SYRIA, WHAT NEXT?
By Howard Wheeldon, FRAeS, Wheeldon Strategic Advisory Ltd.
03 May 13. Caught between a rock and a hard place and having previously rejected all notion of providing arms to Syrian rebels the latest rhetoric emanating from Washington DC suggests that the US administration is busy readying itself and the international community for a dramatic change of heart. Should the US and its allies now become involved in attempting to resolve the internal Syrian conflict? Should, when and if the EU ban on supplying arms to Syrian rebels theoretically expires in a few weeks’ time, the US and maybe UK and French begin supplying arms to ‘rebels’ that they don’t even know on whose side they stand? Other than in terms of diplomatic effort should the ‘West’ be involved at all in what is a after all a sectarian based war or should we better leave this to the diplomatic efforts of the United Nations, China, Russia, the US, Britain that met yesterday? Should the Arab League now significantly raise its profile and role by pushing forward with plans to create a transitional government in Syria and which some believe may not be in the best interests of securing a lasting peace and end to this bloody conflict? These are all questions that need to be answered but is time running out for a diplomatic solution? I will attempt to cover some of these point.
With 70,000 people reported as having been killed in Syria over the past two years, another 1.4m people displaced as refugees to Jordan, Turkey and elsewhere and over four million people reported to have lost their homes it seems that Western government are now beginning to wake up to the seriousness of the Syrian humanitarian problem. The regime of Bashar Al-Assad has provided a tough resistance to the many factions and organisations that the ‘west’ likes to term as ‘rebels’. Pressure on the ‘West’ to act whether directly by arming ‘rebels’ or by intensifying diplomatic efforts has never been greater. In the US Senator John McCain has led the call for the US and its allies to arms the rebels and to enforce a no-fly zone over Syria. McCain, a Vietnam veteran, has also suggested the possibility that if there are chemical weapons to be found in Syria an allied force should go in and destroy them. Public opinion in the US as to whether intervention in Syria is the best option is equally divided as it across in less pronounced measures across various other parts of the world.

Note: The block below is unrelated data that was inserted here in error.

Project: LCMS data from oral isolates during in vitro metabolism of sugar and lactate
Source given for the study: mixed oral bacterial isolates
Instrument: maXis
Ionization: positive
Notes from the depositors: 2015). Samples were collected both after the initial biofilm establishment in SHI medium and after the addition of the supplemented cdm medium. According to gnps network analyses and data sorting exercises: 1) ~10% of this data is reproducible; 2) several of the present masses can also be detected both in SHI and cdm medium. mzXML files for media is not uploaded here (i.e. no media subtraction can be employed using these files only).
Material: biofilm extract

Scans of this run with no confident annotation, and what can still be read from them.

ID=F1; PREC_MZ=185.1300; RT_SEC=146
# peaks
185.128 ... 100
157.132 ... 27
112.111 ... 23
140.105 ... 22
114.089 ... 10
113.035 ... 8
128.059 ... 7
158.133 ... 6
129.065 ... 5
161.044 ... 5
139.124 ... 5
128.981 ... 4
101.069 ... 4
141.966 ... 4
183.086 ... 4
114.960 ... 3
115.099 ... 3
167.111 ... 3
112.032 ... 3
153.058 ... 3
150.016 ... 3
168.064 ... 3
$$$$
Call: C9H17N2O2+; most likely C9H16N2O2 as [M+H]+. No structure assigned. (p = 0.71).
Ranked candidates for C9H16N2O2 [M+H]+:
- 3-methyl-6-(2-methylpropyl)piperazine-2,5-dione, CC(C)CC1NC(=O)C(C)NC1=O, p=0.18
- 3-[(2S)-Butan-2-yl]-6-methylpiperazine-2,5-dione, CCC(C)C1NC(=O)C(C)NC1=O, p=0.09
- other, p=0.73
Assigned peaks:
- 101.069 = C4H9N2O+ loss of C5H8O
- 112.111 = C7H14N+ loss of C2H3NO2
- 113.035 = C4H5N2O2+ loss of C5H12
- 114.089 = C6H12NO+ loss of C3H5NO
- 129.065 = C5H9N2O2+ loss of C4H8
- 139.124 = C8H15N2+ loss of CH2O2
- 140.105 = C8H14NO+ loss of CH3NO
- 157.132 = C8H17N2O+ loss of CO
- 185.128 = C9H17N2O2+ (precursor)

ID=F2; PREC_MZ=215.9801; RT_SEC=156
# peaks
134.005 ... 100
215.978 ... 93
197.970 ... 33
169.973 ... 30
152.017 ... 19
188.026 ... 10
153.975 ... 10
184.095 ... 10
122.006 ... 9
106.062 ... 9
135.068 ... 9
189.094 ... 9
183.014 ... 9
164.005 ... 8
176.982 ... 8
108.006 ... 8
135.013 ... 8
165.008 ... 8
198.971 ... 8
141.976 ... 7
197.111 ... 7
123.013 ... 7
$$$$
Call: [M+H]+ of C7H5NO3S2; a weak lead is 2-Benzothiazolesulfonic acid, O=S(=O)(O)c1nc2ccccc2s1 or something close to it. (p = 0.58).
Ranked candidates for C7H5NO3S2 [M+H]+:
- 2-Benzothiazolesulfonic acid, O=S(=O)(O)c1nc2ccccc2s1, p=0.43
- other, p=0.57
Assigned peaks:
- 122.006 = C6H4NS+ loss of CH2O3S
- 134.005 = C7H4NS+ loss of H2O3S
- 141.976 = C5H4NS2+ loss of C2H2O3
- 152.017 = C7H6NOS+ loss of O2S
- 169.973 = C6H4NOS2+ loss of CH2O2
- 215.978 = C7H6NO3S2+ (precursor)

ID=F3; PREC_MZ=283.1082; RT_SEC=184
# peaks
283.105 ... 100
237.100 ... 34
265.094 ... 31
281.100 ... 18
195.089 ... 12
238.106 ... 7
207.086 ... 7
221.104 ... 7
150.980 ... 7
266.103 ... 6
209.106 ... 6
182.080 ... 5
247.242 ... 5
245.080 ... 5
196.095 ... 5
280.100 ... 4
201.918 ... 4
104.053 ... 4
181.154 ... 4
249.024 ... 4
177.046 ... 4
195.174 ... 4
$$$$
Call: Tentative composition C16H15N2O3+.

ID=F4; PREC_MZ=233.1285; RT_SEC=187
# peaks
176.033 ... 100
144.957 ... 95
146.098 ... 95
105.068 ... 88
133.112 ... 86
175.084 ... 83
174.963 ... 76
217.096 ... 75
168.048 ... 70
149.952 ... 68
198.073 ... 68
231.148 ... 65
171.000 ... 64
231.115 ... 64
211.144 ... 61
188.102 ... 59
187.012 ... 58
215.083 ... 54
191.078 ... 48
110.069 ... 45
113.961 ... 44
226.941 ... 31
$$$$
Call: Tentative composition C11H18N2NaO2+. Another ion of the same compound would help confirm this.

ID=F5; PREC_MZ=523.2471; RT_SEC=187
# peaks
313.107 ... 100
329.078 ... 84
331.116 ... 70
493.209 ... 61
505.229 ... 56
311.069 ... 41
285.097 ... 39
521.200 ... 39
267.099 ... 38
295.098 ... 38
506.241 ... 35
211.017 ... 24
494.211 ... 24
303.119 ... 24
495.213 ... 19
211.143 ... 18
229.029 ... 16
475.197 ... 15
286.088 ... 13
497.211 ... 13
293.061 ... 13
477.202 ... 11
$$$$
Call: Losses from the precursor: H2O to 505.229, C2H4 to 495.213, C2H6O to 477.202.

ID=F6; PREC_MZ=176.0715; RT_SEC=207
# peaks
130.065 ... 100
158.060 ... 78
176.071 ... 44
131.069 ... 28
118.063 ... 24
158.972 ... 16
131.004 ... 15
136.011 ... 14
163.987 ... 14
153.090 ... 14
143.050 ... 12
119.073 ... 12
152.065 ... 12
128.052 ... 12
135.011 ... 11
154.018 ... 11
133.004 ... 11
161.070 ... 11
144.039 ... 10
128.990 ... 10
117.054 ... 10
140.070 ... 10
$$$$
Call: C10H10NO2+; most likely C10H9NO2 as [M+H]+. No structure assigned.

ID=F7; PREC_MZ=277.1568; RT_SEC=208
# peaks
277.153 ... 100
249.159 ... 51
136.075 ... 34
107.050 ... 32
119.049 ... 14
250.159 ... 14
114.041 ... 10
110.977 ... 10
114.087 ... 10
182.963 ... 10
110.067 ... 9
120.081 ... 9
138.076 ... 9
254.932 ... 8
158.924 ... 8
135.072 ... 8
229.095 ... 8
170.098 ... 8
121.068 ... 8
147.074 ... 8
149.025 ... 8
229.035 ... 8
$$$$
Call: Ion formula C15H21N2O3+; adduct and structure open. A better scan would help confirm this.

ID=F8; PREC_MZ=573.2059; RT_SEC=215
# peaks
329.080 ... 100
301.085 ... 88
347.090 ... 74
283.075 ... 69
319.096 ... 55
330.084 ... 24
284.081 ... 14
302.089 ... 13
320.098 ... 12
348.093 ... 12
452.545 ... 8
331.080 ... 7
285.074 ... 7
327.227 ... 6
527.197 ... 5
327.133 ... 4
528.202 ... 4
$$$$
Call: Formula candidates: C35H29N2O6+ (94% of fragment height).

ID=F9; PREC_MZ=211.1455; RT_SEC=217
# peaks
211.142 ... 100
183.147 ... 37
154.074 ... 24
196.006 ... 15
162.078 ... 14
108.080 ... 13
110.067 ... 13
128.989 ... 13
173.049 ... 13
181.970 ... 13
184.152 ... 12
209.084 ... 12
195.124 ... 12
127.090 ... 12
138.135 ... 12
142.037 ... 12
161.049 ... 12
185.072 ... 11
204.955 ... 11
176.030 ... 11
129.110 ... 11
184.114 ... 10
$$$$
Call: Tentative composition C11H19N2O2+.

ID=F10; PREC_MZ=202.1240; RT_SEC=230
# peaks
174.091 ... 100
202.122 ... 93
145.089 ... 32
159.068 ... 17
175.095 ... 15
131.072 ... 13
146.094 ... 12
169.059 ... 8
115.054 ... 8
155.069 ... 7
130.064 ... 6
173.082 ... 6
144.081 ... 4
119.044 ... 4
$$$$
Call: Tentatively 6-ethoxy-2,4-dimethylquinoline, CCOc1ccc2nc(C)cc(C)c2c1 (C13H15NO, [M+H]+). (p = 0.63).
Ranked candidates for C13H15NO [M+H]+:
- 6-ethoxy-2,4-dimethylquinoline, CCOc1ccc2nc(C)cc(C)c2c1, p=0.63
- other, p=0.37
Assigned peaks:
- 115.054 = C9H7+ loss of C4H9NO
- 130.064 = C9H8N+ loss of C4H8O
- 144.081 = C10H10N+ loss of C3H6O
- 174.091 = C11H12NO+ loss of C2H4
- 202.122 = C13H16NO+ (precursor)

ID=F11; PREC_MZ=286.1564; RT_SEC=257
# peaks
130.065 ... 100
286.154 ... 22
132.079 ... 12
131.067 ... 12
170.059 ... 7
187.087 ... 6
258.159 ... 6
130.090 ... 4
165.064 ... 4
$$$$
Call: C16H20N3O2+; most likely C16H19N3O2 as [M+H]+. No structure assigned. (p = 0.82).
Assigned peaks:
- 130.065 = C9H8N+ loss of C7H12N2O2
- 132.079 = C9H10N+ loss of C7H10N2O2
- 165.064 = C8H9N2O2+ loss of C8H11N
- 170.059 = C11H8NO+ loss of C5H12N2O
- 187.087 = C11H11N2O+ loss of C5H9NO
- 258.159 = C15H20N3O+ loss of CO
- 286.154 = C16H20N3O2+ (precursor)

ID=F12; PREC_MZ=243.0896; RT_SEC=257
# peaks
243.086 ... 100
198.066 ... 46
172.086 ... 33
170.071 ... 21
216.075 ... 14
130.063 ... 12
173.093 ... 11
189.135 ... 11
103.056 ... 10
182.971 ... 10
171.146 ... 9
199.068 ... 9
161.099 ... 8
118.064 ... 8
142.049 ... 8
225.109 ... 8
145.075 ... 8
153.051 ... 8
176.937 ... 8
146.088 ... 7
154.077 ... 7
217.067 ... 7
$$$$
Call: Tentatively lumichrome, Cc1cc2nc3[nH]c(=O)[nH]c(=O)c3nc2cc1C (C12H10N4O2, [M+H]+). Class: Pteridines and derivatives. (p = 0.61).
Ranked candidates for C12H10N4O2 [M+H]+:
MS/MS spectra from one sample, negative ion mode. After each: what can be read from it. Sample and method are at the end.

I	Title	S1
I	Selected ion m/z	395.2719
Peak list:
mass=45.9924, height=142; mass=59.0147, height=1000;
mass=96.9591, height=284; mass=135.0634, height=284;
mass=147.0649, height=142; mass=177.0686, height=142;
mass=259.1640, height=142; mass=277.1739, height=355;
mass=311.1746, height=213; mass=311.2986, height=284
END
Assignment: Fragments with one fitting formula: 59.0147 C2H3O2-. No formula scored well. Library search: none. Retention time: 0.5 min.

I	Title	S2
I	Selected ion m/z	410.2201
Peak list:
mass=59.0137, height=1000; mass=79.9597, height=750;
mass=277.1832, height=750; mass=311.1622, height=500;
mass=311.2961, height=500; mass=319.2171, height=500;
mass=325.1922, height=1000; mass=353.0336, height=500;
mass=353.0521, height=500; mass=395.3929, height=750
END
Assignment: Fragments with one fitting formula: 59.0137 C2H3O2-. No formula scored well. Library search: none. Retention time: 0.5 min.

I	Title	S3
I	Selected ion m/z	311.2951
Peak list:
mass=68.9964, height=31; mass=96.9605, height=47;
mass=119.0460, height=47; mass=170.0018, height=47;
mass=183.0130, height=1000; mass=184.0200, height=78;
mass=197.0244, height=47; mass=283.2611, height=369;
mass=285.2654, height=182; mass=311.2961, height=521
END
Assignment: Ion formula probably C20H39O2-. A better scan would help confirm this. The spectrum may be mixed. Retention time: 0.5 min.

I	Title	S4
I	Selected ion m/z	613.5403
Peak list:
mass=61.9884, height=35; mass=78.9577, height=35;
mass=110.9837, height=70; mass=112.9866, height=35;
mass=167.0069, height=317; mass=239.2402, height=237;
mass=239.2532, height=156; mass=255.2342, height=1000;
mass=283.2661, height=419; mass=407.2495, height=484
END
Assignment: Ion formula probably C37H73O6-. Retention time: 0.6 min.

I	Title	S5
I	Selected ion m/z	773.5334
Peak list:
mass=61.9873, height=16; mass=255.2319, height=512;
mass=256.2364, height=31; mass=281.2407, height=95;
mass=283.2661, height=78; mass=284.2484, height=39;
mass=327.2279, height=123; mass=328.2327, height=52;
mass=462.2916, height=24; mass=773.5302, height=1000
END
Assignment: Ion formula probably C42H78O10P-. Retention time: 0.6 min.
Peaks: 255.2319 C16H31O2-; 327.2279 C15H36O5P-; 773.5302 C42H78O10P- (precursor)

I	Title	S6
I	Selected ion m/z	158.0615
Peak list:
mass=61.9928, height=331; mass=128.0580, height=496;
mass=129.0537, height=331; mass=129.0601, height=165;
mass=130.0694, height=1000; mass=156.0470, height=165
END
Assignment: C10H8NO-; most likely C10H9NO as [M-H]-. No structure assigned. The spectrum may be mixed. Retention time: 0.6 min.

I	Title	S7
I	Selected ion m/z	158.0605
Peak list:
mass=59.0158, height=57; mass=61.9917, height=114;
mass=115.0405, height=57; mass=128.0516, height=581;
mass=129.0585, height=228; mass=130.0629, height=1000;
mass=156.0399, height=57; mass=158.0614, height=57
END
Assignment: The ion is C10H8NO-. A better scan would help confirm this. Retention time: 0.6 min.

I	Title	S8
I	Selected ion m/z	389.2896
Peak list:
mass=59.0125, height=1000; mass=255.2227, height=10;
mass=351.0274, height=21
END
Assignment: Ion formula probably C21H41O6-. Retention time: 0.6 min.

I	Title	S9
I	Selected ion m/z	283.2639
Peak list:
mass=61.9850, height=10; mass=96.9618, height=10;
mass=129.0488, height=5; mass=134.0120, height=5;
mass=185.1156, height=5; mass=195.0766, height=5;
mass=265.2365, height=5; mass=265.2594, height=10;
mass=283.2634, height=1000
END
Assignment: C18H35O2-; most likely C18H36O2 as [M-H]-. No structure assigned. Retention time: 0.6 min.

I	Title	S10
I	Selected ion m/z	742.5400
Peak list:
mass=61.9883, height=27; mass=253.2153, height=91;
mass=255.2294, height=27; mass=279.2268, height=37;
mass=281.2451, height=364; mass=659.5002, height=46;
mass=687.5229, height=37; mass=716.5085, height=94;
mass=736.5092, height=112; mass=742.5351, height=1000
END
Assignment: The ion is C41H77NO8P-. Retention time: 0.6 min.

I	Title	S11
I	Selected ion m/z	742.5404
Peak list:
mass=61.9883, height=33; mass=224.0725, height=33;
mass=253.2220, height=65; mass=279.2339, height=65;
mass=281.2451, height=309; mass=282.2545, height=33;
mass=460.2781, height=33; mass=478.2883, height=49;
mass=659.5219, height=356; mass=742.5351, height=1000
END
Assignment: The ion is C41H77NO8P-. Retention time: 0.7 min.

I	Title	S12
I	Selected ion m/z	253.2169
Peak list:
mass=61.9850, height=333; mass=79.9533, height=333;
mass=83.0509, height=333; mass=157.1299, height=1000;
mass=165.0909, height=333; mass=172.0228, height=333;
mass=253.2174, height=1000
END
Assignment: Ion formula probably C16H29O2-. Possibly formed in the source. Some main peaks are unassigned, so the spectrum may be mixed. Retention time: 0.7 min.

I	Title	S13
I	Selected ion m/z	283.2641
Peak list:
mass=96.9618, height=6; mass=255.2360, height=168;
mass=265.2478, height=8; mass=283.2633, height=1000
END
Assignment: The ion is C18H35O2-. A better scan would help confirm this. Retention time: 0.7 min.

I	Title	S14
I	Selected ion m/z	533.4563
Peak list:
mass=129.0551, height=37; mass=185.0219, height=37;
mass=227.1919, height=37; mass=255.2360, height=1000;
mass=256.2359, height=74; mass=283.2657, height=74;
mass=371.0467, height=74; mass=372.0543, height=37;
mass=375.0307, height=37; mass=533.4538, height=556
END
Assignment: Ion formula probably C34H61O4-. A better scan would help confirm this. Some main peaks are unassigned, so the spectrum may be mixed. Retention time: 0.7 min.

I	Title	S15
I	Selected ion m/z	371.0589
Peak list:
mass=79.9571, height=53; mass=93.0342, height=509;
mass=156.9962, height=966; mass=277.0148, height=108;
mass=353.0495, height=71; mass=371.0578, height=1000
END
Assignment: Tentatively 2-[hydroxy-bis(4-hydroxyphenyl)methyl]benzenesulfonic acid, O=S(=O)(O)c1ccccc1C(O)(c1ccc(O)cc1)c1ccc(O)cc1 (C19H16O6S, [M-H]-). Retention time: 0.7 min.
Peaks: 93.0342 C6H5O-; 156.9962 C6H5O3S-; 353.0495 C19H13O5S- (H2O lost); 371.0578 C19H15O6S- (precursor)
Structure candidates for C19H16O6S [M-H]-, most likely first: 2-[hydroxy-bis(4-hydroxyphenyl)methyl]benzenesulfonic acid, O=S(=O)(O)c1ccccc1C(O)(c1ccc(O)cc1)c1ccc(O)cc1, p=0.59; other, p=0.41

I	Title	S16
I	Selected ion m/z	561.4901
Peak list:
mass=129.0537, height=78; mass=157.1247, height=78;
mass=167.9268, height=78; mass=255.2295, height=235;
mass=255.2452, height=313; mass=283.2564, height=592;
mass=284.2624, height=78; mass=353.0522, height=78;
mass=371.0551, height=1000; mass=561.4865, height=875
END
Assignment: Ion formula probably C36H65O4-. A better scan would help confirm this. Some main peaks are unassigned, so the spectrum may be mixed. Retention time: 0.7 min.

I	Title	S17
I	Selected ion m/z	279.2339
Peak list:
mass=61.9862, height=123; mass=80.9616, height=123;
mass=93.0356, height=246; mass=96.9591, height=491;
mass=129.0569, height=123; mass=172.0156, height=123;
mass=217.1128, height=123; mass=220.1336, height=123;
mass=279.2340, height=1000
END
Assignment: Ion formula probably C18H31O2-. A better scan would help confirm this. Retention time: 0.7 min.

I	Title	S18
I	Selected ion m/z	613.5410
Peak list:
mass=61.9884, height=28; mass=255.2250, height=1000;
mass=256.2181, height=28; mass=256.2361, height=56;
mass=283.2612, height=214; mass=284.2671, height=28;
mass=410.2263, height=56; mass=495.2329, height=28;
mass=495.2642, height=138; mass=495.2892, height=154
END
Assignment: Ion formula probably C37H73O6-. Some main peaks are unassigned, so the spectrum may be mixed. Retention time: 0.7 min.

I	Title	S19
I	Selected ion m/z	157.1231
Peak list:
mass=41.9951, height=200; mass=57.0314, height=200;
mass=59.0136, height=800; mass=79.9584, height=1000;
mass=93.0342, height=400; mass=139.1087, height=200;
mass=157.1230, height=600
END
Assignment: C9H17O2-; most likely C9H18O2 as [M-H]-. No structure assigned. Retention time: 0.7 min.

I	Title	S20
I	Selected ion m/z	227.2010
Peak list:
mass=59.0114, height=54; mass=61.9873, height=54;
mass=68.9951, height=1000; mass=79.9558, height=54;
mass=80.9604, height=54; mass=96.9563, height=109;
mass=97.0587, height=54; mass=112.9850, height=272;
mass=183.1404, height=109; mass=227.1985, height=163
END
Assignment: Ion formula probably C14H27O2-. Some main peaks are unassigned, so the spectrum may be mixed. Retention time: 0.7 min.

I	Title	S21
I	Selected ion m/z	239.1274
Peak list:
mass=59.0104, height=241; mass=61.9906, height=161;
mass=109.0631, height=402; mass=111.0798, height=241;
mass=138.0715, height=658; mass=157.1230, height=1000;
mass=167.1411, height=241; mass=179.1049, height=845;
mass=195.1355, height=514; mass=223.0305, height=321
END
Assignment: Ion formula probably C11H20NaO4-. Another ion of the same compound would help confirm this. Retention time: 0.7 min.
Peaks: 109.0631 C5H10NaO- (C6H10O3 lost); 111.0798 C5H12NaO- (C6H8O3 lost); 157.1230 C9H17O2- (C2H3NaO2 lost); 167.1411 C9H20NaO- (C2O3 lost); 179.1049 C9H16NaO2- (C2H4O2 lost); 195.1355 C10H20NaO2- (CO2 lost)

Having already said that use of chemical weapons would be a ‘game changer’ in terms of US policy toward involvement in the civil war raging in Syria President Obama and his relatively new Secretary of State, Chuck Hagel had little option but to begin gauging domestic political opinion as to whether the US should now provide support to the Syrian rebels. With the chemical weapons ‘red line’ supposedly breached and having dug himself into that particular hole we may be only days away from knowing whether the US is about to reconsider its view on supporting Syrian rebels by supplying them with arms. Having brought troops home from Iraq, having drawn up plans for the bulk of US troops to leave Afghanistan the thought that American troops might soon find themselves in Syria is clearly not where the US President wanted to be. With the Assad administration watching on how President Obama handles events over coming days and weeks will be seen as one of the biggest tests of his administration.
Over two years the sectarian based civil war in Syria – for that in reality is what this really is – has not only cost 70,000 innocent lives, even more injuries and destroyed much Syrian infrastructure in the major cities and towns it has brought home that no matter how the ‘west’ might prefer atrocities and humanitarian concerns require far more than mere observance. Large amounts of the Syrian population have already fled to neighbouring Jordan, Turkey and elsewhere.
Syria is a very large country and one that I mysel